A PROFESSOR shed light on Korea’s culture and history to Asian Studies scholars and educators, veering away from the perspective set by popular Korean dramas and music.
Prof. Lim Sang Woo, Ph.D. of Sogang University in Seoul, South Korea said the country flourished because of its historical phenomenon and foreign influences.
“Korea is [kind of] a breach between continental and maritime powers. We have this so-called ‘Korean adaptability.’ We were able to adapt foreign cultures as long as it is significant to our development but we never forget our origin,” Lim said.
He also said South Korea continues to be one of the top countries in the world despite the economic crisis and conflicts and nuclear threats of North Korea because the western influences did not separate them from their traditional Korean ways but rather helped them to progress.
Echoing Lim, Assoc. Prof. Lino N. Baron Ph.D. of the Department of Interdisciplinary Studies said the country stands out as a model of success for its “sheer efficiency and rapidness of its development from a war-torn nation into a first world state.”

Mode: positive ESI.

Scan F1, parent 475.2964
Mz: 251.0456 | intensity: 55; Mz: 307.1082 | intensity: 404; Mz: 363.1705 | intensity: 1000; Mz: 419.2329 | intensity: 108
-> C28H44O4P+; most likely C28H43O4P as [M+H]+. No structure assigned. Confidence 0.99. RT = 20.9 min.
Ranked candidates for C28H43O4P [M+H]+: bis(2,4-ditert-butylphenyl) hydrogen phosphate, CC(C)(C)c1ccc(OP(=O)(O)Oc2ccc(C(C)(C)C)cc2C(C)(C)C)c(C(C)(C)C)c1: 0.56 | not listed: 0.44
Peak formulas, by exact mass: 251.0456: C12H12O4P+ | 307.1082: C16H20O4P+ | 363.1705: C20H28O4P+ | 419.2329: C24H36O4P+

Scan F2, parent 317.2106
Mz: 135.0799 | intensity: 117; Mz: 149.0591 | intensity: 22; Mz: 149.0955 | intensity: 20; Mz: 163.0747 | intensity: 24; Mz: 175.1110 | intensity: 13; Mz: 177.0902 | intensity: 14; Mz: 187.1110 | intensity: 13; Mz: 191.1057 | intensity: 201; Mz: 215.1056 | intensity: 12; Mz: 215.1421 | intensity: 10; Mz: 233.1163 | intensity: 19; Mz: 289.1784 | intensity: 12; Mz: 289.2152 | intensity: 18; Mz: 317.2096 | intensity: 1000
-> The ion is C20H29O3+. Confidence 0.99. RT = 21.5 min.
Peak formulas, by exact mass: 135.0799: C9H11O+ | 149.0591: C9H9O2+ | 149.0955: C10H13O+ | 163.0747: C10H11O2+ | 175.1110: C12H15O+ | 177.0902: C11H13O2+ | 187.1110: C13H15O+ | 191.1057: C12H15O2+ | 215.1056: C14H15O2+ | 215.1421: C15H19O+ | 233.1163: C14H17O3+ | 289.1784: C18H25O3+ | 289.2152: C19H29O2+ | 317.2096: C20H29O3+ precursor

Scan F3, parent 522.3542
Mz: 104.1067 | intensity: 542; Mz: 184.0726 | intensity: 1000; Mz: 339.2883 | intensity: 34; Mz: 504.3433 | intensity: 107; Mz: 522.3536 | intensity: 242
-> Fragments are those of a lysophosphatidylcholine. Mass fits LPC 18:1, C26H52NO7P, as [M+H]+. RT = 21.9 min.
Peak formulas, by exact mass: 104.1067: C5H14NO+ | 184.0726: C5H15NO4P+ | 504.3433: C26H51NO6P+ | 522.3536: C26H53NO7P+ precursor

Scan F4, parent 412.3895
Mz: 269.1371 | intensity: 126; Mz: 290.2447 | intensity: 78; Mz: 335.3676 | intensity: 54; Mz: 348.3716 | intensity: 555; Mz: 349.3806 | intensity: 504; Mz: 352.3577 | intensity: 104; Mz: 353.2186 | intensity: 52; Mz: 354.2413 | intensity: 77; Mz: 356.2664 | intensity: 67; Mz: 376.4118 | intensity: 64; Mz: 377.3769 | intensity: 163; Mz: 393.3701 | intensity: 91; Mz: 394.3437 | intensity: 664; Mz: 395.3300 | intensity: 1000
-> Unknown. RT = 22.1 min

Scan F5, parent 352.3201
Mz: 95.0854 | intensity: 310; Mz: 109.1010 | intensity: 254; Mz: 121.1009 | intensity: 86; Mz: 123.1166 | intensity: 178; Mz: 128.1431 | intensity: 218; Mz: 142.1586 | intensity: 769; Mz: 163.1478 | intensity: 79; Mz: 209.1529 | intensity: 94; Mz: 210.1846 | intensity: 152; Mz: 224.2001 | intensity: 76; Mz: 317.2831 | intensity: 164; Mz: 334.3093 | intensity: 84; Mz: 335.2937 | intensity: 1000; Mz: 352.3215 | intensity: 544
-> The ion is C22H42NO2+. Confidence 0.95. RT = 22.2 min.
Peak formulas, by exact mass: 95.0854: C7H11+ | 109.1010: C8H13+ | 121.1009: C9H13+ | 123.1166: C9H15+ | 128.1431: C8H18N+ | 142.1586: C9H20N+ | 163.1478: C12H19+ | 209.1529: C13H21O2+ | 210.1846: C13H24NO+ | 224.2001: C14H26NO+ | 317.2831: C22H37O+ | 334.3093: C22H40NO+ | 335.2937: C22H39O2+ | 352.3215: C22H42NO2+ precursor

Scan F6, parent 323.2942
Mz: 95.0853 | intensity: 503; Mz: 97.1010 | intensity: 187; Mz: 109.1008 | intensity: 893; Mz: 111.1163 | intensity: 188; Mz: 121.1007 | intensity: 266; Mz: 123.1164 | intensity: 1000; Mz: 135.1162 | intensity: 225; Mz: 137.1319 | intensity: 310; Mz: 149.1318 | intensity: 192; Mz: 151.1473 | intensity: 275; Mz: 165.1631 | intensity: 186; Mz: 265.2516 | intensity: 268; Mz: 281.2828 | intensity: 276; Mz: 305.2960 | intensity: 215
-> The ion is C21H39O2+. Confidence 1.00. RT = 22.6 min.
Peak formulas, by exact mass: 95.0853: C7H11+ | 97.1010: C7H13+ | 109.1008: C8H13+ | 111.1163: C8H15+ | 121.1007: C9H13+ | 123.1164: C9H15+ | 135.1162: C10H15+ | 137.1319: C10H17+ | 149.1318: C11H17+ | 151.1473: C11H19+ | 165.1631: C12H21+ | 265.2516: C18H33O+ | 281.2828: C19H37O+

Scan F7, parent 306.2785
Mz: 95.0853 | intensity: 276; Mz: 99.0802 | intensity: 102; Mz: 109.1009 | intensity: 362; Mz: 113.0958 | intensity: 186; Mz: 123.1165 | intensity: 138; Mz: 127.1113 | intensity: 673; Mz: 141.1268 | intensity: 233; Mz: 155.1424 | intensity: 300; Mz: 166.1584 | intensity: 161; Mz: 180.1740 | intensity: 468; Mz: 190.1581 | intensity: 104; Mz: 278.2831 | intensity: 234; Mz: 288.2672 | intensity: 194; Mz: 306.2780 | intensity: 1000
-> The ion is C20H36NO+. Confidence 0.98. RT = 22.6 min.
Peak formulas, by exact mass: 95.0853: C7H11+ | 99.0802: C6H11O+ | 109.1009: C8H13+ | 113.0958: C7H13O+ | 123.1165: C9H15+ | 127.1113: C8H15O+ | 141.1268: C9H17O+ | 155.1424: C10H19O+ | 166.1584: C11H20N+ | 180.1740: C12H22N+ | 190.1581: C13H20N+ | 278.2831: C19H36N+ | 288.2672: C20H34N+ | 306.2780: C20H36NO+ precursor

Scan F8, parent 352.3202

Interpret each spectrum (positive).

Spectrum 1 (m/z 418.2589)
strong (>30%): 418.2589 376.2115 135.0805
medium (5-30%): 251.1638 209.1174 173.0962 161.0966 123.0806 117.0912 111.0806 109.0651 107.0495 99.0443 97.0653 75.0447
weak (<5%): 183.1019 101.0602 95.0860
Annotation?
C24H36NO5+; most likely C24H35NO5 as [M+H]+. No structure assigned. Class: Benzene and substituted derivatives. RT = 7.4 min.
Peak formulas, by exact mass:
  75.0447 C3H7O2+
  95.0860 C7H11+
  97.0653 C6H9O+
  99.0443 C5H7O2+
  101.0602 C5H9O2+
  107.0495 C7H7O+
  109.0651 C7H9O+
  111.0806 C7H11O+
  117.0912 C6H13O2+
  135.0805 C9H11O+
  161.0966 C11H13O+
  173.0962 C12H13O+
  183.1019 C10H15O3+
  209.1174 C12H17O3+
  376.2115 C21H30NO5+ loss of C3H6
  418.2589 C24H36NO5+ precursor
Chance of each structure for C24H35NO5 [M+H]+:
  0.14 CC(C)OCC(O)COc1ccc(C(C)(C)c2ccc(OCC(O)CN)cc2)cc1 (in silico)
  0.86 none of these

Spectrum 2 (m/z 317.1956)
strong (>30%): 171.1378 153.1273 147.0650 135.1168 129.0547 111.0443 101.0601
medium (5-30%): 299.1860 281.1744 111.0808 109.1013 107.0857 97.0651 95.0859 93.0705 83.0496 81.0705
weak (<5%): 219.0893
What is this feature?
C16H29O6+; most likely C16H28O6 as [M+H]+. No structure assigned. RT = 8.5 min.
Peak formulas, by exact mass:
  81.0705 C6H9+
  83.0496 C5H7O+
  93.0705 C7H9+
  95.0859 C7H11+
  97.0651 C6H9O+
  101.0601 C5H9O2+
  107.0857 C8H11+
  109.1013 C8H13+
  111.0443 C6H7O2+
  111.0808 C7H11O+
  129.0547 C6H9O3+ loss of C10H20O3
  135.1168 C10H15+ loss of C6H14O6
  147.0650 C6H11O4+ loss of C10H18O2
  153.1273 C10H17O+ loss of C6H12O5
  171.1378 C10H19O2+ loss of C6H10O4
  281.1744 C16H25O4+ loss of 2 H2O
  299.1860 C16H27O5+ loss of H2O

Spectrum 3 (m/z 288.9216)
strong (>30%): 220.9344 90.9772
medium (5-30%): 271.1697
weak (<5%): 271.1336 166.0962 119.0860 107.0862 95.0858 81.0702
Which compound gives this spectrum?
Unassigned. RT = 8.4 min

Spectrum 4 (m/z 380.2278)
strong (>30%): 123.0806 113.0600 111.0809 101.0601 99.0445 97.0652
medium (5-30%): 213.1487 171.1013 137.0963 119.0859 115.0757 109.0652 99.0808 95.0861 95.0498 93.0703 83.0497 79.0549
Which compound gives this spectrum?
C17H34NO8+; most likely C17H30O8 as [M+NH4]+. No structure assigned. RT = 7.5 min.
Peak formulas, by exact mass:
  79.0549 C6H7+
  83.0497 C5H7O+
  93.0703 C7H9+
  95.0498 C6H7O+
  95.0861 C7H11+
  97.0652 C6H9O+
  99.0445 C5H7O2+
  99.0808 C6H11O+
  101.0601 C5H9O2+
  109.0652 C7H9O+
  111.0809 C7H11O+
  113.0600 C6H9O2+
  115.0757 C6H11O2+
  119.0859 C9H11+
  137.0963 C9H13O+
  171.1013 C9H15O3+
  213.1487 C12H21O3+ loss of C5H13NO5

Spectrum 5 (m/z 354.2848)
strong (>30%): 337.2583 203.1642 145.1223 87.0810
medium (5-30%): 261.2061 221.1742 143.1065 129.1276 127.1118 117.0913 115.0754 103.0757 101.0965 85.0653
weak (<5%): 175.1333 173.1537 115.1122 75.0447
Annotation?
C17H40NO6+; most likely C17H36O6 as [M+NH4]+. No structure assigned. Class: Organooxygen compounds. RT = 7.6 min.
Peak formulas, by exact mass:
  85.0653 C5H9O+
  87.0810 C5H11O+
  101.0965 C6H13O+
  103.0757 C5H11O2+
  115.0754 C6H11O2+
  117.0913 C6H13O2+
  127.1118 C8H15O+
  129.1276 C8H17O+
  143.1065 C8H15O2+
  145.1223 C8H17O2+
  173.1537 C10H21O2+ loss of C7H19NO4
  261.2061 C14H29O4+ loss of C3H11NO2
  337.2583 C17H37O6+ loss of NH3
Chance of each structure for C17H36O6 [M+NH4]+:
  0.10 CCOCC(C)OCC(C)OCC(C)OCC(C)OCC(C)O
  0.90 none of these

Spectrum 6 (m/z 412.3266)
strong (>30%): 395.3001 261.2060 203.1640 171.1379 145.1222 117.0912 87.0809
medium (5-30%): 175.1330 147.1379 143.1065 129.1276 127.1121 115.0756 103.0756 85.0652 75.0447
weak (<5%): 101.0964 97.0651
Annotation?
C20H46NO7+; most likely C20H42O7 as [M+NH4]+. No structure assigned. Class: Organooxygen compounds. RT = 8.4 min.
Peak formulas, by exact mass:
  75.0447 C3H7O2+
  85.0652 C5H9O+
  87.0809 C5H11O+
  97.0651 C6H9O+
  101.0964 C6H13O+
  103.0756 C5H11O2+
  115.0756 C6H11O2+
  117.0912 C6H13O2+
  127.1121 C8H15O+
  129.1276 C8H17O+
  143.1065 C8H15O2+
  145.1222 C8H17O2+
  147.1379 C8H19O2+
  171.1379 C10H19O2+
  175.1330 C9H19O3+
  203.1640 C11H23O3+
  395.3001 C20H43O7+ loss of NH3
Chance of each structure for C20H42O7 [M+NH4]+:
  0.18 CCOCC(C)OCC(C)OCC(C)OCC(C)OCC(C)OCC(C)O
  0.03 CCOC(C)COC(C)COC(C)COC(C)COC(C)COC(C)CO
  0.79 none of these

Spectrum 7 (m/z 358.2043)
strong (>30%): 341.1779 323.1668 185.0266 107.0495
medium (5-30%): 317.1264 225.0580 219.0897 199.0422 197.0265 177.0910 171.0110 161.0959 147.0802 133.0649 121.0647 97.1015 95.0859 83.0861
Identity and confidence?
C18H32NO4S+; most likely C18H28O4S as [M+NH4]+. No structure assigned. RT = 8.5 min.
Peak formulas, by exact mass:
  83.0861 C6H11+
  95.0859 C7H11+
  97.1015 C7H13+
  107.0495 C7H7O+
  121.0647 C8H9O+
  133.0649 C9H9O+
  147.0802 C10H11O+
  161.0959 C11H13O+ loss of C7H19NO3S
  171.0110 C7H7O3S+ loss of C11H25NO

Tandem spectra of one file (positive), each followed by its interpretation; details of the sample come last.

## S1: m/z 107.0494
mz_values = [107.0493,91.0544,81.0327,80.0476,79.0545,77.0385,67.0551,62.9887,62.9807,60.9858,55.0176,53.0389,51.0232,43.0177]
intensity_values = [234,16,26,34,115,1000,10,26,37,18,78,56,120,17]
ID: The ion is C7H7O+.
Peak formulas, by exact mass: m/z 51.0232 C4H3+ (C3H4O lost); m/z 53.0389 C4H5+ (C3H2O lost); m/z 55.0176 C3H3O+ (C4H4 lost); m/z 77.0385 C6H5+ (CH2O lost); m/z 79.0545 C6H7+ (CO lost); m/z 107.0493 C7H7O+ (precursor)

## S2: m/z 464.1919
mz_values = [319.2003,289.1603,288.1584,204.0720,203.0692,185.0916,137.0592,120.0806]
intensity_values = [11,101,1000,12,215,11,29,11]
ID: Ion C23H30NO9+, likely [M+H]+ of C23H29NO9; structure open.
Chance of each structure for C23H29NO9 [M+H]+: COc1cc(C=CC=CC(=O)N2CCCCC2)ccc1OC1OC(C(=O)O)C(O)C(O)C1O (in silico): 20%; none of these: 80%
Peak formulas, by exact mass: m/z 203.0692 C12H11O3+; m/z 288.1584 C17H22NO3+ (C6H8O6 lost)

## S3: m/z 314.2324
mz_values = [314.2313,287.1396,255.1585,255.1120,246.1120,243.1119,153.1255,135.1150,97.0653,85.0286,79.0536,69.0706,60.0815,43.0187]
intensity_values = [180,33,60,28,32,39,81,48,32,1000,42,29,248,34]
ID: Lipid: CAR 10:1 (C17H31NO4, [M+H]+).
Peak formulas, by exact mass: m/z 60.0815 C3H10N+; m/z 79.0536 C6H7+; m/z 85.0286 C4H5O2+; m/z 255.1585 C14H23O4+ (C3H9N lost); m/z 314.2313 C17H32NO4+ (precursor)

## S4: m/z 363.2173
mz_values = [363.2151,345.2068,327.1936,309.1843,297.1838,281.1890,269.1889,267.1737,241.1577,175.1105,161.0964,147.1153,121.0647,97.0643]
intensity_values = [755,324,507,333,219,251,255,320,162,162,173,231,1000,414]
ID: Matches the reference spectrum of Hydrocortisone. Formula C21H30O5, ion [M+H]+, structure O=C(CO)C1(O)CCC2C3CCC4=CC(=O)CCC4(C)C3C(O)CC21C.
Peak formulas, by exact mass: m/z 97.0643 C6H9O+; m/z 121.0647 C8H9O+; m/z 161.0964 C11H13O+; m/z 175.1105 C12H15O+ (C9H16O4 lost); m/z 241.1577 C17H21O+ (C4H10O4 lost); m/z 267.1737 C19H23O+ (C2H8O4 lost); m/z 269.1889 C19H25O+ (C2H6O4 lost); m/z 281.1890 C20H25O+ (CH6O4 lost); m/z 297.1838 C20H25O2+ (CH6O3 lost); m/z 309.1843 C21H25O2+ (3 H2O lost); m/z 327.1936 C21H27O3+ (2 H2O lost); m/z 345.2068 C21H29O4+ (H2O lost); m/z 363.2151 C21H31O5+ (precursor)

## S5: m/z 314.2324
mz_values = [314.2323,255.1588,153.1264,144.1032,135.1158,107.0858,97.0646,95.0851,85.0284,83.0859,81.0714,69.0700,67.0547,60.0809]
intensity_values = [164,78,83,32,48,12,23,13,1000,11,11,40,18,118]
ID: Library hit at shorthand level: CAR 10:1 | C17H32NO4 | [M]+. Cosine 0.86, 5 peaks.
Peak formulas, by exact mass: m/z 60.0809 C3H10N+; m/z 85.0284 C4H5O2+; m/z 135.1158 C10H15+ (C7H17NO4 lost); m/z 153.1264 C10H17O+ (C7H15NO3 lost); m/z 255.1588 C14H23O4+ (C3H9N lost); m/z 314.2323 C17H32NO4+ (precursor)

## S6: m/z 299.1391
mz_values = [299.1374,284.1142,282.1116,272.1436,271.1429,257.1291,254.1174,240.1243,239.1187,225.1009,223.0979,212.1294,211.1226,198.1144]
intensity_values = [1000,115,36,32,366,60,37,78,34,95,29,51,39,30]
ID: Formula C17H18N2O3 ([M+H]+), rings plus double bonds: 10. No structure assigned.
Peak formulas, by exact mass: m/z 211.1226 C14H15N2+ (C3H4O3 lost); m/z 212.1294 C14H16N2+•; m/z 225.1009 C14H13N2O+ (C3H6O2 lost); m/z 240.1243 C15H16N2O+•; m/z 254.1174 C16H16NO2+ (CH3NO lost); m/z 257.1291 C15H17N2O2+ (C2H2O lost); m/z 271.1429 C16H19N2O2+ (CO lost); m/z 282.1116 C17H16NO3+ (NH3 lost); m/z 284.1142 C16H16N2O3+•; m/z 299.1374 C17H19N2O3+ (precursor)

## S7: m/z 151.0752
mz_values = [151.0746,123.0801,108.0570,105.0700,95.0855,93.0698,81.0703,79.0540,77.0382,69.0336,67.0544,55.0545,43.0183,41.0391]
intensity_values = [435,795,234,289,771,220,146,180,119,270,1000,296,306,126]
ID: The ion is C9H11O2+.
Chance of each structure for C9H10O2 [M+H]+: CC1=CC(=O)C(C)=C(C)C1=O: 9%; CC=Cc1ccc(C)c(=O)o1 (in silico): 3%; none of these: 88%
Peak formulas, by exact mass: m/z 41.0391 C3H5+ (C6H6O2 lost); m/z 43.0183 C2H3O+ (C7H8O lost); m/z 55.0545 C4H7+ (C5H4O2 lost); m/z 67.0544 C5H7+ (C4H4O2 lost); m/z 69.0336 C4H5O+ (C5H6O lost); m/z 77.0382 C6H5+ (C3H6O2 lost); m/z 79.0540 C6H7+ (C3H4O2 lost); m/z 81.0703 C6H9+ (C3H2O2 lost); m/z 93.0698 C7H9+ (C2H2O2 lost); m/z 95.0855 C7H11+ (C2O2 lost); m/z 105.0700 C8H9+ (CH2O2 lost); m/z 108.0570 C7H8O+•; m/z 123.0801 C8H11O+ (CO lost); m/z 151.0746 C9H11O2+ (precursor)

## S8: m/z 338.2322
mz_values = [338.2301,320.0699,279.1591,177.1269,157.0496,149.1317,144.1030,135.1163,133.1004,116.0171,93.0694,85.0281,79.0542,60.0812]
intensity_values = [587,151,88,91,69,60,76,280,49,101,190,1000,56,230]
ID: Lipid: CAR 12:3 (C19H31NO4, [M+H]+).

“They never forget their past because the older generation constantly reminds them of the old ideas that made Korea great,” Baron added.
Furthermore, Lim said the People Power Revolution or EDSA I inspired Koreans to fight during the Korean upheaval in 1987, noting that Koreans and Filipinos would not have attained democracy if it were not for the dictators that challenged both countries.
The lecture dubbed “A Cultural and Historical Understanding of Korea” was part of the Ateneo Initiative for Korean Studies (AIKS) Korea 101 Lab series conducted by experts in Korean Studies and Philippines-Korea relations as a response to the growing Korean population in our country and constant increase of exchanges between Filipinos and Koreans.
Spearheaded by the UST Asian Studies Society, Annyeong Tomasino and AIKS, the event was held last Feb. 27. F KRYSTAL GAYLE R. DIGAY